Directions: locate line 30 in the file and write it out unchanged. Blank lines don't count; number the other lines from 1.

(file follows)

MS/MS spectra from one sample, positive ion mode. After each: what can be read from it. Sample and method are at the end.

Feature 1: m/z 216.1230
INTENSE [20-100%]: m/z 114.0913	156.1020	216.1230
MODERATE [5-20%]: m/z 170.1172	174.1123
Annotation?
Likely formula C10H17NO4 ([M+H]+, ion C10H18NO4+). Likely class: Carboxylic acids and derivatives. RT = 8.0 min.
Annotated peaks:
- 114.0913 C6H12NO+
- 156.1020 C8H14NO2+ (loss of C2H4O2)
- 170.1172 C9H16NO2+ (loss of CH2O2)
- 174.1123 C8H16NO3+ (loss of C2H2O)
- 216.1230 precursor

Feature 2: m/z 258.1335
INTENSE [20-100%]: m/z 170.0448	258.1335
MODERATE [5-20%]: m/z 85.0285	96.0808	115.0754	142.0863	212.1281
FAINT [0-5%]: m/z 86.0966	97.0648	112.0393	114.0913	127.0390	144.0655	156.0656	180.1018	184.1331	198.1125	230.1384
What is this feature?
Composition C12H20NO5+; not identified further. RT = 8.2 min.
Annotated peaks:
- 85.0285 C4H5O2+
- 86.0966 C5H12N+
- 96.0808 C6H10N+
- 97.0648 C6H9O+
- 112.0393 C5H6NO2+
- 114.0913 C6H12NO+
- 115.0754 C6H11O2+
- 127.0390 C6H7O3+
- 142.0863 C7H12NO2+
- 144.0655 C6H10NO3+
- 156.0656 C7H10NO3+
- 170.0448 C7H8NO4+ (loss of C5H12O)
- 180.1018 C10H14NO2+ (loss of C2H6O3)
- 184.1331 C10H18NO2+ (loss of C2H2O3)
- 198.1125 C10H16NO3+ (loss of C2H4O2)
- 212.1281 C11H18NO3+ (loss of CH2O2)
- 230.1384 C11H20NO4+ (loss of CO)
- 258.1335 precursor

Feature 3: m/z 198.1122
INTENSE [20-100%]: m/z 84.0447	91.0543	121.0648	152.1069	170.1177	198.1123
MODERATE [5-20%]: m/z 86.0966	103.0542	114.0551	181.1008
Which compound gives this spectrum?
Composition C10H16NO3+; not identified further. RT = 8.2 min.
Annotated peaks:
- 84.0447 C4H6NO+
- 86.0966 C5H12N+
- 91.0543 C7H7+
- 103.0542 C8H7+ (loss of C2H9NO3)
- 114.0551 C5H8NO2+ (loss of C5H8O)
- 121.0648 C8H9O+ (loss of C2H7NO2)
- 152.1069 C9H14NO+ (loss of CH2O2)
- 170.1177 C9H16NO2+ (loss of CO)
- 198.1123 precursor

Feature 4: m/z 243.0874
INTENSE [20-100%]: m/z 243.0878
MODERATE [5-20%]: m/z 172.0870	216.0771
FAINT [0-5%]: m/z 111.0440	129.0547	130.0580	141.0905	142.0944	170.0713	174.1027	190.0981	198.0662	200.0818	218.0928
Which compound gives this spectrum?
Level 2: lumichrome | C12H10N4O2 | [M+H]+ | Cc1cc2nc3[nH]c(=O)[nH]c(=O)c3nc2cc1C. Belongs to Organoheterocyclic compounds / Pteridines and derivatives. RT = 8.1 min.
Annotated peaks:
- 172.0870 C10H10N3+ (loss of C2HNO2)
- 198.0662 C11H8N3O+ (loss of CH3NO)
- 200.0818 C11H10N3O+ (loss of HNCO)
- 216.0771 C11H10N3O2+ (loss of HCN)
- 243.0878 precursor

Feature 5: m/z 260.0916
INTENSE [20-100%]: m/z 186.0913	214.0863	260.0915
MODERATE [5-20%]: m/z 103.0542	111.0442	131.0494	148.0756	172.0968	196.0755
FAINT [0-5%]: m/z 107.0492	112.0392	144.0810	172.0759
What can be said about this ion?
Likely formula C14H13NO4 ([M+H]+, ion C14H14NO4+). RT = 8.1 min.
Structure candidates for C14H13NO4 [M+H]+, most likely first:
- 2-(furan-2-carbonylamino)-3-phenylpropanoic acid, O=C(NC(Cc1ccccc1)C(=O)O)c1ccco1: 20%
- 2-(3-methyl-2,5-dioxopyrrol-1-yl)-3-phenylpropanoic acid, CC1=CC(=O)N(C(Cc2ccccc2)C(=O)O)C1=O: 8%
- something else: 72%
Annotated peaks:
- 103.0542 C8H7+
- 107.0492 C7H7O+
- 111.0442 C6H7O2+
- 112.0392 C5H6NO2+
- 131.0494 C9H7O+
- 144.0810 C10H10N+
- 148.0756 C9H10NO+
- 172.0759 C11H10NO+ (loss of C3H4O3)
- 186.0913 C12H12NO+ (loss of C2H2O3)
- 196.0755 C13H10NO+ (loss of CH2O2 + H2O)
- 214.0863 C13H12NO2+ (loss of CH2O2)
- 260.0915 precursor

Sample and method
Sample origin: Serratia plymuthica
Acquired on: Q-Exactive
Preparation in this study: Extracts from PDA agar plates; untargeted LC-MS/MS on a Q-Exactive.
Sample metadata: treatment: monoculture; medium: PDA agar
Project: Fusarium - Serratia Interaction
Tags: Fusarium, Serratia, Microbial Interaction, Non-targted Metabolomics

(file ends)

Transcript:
- 156.0656 C7H10NO3+